He will not divulge the cream left after the sale, but insists he and investors, including South Africa-based technology and media group Naspers, investment firm Tiger Global, Jaber Internet Group and Standard Chartered, were satisfied with the outcome.
“If you look at overall what we have raised and the exit value, definitely, investors have made some returns,” he says.
Mouchawar also will retain his role leading Souq.com, as a subsidiary of Amazon. Whether the name stays, however, is not guaranteed.
“We’re still trying to figure that out,” Mouchawar concedes. “We’ll see how that evolves.”
In the 10 years since it launched as an online auction site, it has evolved into the region’s largest online marketplace, with 8.4 million products, 45 million visits per month and 3,000 employees. It has core operations in the UAE, Saudi Arabia and Egypt, as well as delivery options to the rest of the GCC.
There will likely be expansion in the long-term – after all, it is now owned by a company that is currently forging one of the most aggressive expansion plans globally – but Mouchawar is cautious of spreading Souq.com too far, too quickly.
“While we always review and see where we need to go next, I still feel those [existing] markets are massive and we should serve our customers [there] better [first],” he says.
“Making sure all the choice [of products] is available for all the markets in the GCC - optionality is important – and working on the supply chain. Making sure all these customers in these markets get similar services no matter where they are – in a small remote village in Saudi or a big city like Dubai.
“Also, how can we ensure our customer experience is that much better than what it is today? What was maybe acceptable to customers a year back, as we improve our services, the expectations are continuously rising. As consumers adopt e-commerce and become repeat customers, clearly their expectation of us to serve them better will continue.”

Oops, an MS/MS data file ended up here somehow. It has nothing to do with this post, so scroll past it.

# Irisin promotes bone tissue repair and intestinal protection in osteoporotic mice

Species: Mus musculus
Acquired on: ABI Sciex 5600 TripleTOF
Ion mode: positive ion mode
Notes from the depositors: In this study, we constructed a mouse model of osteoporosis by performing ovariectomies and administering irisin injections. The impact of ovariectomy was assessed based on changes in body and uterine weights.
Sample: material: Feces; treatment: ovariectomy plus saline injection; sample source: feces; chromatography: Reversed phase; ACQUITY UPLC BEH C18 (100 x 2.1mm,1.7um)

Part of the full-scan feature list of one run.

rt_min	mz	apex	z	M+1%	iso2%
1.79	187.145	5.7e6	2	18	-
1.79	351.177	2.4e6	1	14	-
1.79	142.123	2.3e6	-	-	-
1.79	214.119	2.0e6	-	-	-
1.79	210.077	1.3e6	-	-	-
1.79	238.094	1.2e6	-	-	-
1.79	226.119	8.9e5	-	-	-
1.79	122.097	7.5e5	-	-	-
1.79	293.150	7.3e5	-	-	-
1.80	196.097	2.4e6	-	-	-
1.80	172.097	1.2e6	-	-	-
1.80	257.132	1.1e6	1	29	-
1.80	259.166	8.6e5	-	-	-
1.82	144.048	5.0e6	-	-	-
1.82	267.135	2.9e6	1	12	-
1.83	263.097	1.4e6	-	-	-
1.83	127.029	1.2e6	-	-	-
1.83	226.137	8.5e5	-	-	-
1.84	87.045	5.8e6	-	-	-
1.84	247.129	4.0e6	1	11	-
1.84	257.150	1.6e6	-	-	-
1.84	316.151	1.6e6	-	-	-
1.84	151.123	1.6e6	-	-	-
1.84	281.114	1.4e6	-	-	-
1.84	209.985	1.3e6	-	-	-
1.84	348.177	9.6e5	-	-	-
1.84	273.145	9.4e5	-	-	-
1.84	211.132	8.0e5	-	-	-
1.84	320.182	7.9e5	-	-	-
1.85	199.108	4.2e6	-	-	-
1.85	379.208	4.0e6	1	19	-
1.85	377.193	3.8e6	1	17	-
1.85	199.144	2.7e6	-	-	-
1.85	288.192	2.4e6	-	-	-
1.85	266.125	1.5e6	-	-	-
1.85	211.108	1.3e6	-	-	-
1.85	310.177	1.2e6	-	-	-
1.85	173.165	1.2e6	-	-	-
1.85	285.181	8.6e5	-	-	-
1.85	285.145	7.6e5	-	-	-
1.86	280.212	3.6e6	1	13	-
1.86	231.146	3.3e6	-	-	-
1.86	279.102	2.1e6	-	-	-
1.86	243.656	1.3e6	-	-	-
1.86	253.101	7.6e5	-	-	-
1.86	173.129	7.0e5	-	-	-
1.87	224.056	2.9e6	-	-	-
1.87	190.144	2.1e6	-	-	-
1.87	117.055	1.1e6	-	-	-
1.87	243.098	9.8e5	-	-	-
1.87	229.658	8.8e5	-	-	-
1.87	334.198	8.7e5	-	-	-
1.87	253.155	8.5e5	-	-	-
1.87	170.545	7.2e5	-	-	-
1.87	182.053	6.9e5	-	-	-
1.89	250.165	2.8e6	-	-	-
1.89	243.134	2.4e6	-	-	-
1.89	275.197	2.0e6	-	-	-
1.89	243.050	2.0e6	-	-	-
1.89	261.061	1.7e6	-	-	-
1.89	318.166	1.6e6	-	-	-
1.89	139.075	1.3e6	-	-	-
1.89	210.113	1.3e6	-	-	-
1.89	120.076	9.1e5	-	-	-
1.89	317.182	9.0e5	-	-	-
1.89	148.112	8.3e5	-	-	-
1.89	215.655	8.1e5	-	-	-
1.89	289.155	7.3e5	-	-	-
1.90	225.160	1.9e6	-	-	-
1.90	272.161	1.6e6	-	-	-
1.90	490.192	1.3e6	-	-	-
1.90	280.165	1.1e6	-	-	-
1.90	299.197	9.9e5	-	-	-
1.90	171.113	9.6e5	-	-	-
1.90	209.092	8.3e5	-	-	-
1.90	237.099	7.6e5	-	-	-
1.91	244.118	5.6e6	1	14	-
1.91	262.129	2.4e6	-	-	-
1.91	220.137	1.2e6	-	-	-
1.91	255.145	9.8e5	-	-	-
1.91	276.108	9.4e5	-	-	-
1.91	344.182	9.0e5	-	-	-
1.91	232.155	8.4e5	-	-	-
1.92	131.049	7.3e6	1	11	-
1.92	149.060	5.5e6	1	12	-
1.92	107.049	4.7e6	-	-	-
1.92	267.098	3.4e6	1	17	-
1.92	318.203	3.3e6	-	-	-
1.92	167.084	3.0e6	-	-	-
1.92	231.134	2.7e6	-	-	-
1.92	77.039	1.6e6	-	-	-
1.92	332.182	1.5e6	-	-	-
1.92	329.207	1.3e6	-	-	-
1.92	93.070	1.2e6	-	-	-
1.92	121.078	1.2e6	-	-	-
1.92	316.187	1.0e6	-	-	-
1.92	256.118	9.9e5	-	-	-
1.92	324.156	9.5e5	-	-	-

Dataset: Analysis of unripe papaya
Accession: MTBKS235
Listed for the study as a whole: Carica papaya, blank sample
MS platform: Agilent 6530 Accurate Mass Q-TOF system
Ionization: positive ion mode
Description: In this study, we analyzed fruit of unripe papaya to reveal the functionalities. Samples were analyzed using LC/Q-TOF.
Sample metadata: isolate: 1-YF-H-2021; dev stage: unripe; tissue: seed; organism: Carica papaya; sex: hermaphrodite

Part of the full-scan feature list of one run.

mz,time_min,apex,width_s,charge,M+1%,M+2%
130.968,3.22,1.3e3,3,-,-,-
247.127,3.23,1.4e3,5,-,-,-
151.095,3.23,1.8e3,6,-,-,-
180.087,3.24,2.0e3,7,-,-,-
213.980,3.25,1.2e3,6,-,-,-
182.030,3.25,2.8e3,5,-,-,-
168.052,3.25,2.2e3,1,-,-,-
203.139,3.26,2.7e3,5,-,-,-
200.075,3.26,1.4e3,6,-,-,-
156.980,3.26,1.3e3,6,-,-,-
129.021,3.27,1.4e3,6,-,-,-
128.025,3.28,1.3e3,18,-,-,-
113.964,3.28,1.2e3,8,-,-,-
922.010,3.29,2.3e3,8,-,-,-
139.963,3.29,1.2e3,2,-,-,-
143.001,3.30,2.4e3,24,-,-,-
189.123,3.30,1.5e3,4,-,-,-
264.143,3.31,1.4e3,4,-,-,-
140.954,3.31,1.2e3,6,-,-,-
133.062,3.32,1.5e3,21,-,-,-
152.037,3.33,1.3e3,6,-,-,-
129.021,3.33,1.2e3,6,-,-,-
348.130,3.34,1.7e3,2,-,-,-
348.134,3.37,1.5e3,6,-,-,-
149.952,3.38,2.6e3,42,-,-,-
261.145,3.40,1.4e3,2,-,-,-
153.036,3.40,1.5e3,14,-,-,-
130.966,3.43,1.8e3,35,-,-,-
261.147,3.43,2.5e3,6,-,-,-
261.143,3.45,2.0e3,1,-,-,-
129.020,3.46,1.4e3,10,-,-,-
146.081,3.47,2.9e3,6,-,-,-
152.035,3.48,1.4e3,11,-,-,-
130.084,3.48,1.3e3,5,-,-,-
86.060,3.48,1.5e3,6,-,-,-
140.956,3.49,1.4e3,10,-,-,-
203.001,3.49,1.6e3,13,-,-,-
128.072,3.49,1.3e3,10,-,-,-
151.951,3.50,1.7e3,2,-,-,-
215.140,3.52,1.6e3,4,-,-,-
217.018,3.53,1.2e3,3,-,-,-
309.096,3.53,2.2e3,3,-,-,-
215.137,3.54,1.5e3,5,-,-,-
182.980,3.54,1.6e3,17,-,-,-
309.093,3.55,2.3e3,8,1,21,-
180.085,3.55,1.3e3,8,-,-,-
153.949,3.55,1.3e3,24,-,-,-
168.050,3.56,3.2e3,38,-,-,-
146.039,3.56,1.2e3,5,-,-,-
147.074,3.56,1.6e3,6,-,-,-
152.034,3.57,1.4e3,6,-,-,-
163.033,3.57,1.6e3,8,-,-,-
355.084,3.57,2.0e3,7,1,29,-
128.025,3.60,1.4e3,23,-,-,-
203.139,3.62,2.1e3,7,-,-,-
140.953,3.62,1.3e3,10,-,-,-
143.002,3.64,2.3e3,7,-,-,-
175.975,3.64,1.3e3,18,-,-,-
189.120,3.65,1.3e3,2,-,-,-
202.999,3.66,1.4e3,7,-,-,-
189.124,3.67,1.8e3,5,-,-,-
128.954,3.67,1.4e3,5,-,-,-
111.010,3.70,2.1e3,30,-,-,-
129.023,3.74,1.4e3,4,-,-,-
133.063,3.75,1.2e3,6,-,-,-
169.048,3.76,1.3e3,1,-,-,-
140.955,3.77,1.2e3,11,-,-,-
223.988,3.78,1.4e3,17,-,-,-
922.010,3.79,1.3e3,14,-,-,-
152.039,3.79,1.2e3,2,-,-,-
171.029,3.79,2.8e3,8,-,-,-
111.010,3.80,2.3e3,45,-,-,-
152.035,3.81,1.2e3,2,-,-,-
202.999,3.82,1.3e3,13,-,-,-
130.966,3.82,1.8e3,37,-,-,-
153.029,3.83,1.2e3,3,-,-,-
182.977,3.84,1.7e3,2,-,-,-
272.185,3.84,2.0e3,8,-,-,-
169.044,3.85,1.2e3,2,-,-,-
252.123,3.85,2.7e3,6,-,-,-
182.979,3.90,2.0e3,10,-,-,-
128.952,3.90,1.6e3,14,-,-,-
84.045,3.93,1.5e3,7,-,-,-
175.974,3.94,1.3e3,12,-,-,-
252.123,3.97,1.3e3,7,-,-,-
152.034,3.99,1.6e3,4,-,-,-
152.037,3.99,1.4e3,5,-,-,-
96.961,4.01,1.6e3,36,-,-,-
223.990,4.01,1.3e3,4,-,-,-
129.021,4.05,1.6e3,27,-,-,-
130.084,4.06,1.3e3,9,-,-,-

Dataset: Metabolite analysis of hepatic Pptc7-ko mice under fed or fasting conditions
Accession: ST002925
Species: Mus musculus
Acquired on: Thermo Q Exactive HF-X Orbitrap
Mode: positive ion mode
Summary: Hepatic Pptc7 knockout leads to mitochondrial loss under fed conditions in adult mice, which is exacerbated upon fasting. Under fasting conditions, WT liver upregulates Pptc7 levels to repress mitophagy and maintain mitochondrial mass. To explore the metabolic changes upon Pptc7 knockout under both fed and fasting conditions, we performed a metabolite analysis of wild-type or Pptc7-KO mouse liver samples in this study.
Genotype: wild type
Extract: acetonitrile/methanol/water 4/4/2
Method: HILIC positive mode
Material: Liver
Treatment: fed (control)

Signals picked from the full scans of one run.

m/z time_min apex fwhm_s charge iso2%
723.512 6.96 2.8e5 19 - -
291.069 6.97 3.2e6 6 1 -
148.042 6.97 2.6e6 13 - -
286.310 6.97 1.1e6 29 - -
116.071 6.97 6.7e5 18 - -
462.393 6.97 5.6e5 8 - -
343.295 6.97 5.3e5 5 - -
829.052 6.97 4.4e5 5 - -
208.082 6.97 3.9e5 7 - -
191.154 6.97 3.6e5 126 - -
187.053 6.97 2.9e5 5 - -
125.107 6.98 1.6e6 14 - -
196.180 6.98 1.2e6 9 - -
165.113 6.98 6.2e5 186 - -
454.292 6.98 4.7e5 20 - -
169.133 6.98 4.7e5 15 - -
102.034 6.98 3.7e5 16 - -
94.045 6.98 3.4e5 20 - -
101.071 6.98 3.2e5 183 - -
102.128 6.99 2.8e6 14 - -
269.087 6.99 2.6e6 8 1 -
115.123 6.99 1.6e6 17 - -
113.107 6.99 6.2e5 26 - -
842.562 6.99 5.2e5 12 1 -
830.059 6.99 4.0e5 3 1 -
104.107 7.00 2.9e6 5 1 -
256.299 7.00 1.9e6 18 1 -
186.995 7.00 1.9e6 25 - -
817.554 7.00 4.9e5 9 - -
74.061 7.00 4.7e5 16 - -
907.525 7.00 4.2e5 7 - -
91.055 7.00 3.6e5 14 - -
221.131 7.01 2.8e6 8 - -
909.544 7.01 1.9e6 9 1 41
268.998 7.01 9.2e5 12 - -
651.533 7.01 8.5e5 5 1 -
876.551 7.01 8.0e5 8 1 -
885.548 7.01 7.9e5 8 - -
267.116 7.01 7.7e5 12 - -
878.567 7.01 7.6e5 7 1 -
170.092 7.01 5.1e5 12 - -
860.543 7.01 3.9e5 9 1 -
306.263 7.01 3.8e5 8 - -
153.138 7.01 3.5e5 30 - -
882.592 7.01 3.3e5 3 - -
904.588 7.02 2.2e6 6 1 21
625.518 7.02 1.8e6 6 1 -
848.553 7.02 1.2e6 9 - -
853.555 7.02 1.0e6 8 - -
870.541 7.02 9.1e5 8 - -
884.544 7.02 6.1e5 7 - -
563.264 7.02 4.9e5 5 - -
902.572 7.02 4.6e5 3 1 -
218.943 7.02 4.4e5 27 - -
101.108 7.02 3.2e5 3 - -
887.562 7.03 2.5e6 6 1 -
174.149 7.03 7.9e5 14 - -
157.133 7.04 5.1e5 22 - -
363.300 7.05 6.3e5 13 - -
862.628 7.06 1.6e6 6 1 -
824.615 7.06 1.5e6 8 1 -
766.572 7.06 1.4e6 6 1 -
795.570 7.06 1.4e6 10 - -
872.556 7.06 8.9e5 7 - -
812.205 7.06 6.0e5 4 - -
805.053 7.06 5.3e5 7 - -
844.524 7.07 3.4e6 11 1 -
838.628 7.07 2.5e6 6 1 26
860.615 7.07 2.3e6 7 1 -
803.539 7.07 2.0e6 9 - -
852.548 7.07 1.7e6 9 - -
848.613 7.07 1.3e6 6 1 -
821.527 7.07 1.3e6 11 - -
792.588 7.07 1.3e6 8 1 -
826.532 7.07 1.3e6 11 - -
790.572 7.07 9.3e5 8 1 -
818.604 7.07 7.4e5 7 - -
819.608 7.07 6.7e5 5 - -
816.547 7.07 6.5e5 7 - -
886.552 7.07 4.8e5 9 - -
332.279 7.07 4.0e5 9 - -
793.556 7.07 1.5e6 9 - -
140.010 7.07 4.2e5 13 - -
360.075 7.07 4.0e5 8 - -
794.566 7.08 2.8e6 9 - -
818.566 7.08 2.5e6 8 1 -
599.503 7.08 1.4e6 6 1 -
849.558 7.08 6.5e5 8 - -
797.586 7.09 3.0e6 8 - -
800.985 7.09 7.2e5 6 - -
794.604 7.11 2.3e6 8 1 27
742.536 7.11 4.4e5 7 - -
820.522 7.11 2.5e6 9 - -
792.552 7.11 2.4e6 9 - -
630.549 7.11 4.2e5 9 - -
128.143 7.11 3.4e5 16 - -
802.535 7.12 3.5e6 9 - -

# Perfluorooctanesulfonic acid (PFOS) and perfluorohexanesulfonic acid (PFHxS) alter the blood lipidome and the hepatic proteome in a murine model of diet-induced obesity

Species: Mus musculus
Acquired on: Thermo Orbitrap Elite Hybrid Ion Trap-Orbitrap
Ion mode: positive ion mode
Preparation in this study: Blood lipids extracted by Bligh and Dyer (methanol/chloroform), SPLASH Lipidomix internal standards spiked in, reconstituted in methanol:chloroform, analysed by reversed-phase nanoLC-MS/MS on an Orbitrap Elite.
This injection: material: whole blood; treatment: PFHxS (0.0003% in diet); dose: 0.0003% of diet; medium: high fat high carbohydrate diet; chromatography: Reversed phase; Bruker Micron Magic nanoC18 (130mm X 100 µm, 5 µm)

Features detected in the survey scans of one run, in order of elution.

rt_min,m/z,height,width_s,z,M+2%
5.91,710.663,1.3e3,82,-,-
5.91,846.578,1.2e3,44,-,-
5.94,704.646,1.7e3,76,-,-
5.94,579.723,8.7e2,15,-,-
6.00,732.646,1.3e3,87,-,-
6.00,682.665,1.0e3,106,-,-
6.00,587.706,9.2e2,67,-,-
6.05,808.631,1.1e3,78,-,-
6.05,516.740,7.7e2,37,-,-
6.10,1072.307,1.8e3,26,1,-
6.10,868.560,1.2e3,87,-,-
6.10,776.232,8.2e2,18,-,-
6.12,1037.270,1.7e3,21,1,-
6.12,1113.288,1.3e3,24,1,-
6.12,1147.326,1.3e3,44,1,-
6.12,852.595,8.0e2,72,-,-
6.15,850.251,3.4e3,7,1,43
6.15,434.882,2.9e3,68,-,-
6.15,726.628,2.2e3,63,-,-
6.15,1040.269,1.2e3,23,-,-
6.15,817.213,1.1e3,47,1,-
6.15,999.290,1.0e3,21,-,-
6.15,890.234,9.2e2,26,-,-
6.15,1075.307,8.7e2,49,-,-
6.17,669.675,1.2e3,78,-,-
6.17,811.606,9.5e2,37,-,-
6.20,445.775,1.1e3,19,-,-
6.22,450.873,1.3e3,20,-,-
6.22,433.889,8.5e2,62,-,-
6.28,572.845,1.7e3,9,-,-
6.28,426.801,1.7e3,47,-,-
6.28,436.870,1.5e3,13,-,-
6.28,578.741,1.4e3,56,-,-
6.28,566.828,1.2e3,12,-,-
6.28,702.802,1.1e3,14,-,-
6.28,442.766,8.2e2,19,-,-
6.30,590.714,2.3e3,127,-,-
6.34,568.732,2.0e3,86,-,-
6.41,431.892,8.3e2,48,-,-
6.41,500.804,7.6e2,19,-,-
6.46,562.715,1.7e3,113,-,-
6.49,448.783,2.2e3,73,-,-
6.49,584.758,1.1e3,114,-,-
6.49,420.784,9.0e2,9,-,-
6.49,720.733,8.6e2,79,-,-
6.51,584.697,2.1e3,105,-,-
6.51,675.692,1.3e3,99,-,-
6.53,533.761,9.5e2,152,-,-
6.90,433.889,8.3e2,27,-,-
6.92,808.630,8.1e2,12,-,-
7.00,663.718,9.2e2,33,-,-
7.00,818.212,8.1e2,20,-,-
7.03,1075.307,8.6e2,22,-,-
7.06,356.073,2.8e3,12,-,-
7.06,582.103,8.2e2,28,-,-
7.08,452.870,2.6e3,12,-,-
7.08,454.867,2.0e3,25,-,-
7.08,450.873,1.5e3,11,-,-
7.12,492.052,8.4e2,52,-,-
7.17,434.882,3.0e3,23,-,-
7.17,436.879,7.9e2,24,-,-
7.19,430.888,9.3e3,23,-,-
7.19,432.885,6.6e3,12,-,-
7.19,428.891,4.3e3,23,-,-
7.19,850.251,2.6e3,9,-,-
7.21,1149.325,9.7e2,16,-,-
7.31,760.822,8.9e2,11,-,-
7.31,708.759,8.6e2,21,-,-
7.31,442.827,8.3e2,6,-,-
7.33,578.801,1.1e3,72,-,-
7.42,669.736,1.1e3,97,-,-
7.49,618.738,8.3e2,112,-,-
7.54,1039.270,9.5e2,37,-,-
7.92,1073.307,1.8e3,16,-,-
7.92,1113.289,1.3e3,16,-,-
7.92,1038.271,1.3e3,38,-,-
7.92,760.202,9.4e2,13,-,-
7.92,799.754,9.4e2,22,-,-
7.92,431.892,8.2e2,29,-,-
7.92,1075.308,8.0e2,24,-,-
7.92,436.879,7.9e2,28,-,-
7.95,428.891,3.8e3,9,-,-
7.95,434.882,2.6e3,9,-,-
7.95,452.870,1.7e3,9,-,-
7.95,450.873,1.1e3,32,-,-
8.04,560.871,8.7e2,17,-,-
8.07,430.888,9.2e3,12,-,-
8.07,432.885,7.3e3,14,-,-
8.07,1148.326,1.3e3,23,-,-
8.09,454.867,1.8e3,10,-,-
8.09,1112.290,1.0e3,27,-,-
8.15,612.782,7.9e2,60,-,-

Also, the presence of Amazon will help to attract international brands not yet easily available online in the GCC.
“It’s a big focus for us,” Mouchawar says. “We’ve seen in the past that some customers buy products internationally because they’re not available in the region and we want to make sure we address this. We feel choice is a big customer value proposition; we want to make sure customers do have the choice. But … also ensure that delivery and the experience are also superior and well managed.”
That will require a finer focus on logistics. Souq.com has strategically invested in wing.ae, an on-demand delivery and courier marketplace in the UAE, and there is potential to adopt similar technology that Amazon is testing, such as drones. Mouchawar says more research and regulatory changes are needed first, but he is confident the region will embrace such innovation.
“Definitely there is a lot of technology that Souq can utilise, we’re now part of the Amazon family. Anything that can improve how we deliver or how customers buy things on Souq, we can look at. This is a priority we will focus on,” he says.
But, he reiterates, there is still no timeframe for any such evolution.
“I don’t think there is a set road; we’ll [always] continue to evolve. Amazon is known to be very innovative and we’re excited to bring that innovation to our region, so I think this will be a continuous process.”